I appreciated the representation of diversity in this film. The film focused on these diverse women and they’re all going through their own journeys. None of them felt like they were playing to a stereotype or had any tokenism about them. They were able to be their unique selves. Can you speak to that?
It was really ingrained in the writing. Jennifer wrote these multidimensional women that any woman could relate to. Any woman could be any of them and so when I read the script, I was like, "Here we go!" Now we got something where we can sprinkle in all these different voices, all these different phases, all these different perspectives and nobody can combat it. You can’t tell me that none of us can’t relate to each and every one of these women. And then as actors we can shuffle up and play each other because we know these women so very well.
This is something that we do in our production company, period, the end, but also it was important for Jennifer that we were making sure we were casting across the board. … To have the blessing of producing and helping put in names to put in these new spaces. Also, to be like, “Here, this story has never told by this person. This person seldom gets to look like this. Let’s do that.” Because we all live these things. We all have fallen in love. We all want health and success — it’s just about time that we see new faces tell these same stories.
What kind of agency are you able to have as a producer?
What’s great is that there’s a real thought into it now. Having a voice in the room and being someone that can say, "What about this?," because I am a new perspective, because I grew up differently than the people in the room. It’s very powerful and you don’t take it for granted. My love language is to be able to give people opportunity. Why wouldn’t the lesbian woman be a black woman? We just try to speak up as much as we can because you’re always combating your own fear of speaking up too, you know? But you do it and then you get to create something like this and be a part of it. It’s the greatest feeling in the world.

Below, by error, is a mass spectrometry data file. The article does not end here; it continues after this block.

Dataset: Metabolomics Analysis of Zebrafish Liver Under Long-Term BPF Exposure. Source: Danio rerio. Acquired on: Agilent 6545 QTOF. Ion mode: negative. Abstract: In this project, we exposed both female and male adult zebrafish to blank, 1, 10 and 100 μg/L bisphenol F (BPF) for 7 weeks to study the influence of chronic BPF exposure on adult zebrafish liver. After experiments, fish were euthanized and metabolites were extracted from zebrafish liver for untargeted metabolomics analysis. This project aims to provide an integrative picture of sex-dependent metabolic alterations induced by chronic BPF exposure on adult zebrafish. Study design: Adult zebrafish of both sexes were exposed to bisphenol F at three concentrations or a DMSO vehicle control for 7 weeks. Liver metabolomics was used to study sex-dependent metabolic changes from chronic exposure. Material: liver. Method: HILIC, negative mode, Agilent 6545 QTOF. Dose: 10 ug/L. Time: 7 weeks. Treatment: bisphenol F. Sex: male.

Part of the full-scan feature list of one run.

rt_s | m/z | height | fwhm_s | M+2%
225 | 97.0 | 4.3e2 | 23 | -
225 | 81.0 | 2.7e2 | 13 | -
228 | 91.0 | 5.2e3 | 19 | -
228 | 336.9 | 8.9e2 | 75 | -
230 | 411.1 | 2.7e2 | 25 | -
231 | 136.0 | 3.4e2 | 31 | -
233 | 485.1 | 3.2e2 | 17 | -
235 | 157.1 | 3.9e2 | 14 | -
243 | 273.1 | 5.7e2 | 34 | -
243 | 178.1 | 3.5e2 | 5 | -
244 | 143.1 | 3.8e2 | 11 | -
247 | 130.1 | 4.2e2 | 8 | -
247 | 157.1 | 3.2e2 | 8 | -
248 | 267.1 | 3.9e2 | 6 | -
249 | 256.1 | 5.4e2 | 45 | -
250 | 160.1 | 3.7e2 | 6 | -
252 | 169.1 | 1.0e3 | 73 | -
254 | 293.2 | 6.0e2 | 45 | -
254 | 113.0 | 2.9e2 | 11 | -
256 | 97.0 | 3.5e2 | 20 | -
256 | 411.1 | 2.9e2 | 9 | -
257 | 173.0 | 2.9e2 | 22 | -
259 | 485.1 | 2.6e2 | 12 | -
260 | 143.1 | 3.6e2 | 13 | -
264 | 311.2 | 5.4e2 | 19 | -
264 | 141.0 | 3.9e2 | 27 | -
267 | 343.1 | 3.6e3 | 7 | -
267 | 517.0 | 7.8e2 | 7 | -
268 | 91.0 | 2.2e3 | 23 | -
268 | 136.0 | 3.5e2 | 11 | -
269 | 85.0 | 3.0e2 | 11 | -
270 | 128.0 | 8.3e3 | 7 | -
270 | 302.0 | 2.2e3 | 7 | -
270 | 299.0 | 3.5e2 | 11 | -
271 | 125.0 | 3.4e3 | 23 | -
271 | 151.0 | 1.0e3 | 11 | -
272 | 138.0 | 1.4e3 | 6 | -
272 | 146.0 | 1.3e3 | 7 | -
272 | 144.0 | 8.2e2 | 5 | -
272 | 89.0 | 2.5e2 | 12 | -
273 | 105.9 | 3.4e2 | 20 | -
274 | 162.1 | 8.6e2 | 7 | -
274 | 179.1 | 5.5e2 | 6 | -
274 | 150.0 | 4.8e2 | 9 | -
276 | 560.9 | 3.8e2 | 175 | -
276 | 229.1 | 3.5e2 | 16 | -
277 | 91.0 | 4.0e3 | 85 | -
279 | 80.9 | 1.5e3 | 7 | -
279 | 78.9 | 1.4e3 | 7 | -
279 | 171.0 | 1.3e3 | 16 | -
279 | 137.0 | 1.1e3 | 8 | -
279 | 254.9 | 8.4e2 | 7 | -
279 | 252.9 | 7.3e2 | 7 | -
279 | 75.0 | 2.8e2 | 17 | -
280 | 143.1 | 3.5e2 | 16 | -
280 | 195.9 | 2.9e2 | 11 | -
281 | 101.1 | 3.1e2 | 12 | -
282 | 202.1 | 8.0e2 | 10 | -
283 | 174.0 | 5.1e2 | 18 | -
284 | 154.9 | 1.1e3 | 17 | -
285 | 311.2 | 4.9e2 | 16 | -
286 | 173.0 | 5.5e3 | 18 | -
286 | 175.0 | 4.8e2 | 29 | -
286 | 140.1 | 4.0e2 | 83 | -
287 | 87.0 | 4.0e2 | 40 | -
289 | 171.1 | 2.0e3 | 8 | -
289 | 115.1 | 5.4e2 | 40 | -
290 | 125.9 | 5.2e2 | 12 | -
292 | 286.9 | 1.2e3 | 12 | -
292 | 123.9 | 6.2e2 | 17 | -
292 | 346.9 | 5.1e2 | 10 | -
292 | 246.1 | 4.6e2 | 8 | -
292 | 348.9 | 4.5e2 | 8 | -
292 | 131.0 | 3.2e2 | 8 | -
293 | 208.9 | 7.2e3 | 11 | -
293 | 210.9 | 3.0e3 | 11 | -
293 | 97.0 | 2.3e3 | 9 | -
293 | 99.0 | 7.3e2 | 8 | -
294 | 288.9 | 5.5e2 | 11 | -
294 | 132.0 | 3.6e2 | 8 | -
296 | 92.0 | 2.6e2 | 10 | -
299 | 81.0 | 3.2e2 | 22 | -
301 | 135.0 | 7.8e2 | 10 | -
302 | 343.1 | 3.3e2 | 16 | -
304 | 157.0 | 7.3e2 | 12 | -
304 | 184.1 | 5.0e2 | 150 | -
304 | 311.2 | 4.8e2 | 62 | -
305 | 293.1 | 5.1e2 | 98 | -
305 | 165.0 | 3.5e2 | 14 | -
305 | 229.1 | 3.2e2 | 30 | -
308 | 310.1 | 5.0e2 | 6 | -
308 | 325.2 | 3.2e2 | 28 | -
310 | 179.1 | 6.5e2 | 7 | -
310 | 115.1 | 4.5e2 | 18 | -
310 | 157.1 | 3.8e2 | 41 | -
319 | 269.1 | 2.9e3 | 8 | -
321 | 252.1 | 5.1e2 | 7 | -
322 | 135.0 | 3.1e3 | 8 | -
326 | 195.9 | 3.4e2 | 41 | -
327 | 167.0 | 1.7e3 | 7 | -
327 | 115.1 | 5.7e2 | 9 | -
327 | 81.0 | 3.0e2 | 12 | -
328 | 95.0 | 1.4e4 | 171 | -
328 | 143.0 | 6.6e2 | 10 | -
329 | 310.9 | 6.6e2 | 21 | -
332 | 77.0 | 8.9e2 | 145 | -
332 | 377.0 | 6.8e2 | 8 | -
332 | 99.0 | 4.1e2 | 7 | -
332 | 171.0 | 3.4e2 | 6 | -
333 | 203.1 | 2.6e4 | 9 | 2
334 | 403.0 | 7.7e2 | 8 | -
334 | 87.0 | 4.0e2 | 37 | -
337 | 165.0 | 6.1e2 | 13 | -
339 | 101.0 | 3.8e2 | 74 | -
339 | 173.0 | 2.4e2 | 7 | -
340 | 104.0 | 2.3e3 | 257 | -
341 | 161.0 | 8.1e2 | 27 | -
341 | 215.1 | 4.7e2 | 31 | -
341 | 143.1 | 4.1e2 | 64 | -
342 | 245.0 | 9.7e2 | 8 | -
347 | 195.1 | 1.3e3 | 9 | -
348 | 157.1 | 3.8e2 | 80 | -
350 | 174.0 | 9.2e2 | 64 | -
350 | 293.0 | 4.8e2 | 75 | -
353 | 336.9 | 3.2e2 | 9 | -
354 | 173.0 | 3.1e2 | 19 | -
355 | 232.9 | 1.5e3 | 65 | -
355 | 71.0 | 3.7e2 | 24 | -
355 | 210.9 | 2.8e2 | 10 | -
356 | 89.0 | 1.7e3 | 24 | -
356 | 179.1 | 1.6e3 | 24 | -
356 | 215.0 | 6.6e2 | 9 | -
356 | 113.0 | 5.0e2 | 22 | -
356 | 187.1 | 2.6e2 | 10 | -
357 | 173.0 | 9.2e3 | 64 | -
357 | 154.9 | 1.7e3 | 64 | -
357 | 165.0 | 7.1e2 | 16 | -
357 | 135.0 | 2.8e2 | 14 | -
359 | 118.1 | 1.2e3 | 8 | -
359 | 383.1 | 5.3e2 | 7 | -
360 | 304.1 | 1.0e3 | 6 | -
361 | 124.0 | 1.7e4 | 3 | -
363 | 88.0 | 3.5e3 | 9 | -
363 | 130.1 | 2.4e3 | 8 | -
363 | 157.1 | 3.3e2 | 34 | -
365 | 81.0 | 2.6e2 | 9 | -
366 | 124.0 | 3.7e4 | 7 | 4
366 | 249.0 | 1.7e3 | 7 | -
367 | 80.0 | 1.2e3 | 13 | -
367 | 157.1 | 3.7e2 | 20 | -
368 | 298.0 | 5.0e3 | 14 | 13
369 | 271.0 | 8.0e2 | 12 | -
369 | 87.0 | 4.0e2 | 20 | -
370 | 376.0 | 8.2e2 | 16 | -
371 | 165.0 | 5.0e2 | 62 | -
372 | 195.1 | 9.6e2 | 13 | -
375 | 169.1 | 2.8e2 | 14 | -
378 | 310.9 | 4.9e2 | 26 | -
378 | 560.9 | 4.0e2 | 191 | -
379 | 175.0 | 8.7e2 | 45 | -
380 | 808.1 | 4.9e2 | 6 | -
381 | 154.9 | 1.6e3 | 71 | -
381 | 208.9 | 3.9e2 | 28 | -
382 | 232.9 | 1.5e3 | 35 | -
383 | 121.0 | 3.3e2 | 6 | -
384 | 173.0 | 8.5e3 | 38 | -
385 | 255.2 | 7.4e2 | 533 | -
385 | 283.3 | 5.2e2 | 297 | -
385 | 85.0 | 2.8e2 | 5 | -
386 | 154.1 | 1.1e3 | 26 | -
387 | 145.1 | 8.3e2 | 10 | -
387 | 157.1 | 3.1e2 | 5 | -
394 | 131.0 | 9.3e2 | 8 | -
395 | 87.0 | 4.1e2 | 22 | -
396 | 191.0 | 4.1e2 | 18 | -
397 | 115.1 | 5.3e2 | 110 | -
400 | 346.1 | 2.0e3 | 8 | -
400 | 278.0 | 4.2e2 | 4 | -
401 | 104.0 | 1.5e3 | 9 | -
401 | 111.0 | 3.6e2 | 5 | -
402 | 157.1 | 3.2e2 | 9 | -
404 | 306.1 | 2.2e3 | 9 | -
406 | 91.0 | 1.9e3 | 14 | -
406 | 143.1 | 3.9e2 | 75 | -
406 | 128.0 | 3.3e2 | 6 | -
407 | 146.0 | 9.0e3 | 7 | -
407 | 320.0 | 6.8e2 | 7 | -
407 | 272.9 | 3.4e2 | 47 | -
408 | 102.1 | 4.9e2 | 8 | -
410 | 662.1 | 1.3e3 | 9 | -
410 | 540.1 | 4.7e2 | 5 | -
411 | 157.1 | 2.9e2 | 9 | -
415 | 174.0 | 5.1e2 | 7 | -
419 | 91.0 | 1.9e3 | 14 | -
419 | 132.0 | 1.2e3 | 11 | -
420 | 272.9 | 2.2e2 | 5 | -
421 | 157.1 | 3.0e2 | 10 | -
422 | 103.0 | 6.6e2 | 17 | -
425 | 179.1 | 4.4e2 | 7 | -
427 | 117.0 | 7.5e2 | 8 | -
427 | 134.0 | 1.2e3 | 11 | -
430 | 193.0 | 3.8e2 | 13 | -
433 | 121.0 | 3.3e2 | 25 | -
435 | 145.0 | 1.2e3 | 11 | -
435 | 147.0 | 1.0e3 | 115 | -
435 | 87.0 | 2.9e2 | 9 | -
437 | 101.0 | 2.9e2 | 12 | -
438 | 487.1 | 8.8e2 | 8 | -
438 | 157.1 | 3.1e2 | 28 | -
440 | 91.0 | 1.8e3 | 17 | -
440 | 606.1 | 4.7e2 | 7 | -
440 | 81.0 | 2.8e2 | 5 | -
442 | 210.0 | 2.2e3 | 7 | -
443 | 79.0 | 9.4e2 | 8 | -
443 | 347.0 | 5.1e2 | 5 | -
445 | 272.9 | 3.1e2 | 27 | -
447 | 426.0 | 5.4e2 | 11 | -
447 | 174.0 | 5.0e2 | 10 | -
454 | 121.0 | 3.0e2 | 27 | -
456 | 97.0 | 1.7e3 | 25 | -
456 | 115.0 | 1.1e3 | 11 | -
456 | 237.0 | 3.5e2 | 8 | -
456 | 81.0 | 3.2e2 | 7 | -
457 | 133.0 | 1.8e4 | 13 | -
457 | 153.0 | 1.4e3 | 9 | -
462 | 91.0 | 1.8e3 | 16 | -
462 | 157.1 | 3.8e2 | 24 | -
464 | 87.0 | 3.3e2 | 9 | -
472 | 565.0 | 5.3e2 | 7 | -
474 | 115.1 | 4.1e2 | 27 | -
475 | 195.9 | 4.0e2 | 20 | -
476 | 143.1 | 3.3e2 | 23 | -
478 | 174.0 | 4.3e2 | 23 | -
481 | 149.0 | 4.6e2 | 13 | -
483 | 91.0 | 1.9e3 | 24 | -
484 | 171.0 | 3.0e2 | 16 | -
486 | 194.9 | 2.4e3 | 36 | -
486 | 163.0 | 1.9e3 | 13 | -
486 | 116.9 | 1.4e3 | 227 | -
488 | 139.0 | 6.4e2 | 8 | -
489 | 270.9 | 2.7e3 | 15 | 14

These two friends keep it real with her, and they’re her greatest champions. Who are your greatest champions inside and outside of the industry?
My publicist Liz [Mahoney] and my producing partner Emily [Gipson]. Jennie Urman, the writer of "Jane The Virgin," is a huge champion. She’s the one that gave me my directing career and believed that I can tell stories outside of just this specific one as an actor. Everybody we’ve been working with at Netflix has really been championing our projects. They really allow us the space to create and to speak up. We will continue to be able to speak up because of gaining that confidence. And then, my sisters that support every decision that I make and give me a really great sounding board and hold me accountable. They make sure that I remember that my s–t does stink.
This film feels inherently New York. What are some of your New York memories?
I lived in New York for 10 years, and it was a transitional time because I moved when I was 17. The scenes in Washington Square Park, everything you saw Jenny go through, I walked those streets for all those years. I have memories of just acting a fool in New York, skateboarding all over New York, almost getting killed on a bicycle many-a-time. Going to Finnerty’s on 14th and Second Avenue when I was in college was the best place. That was the place that a lot of the raunchiness I went through was at. [Laughs]. It was weird because it was an Irish pub. What’s this Puerto Rican doing in this Irish pub? But New York is my jam, you know?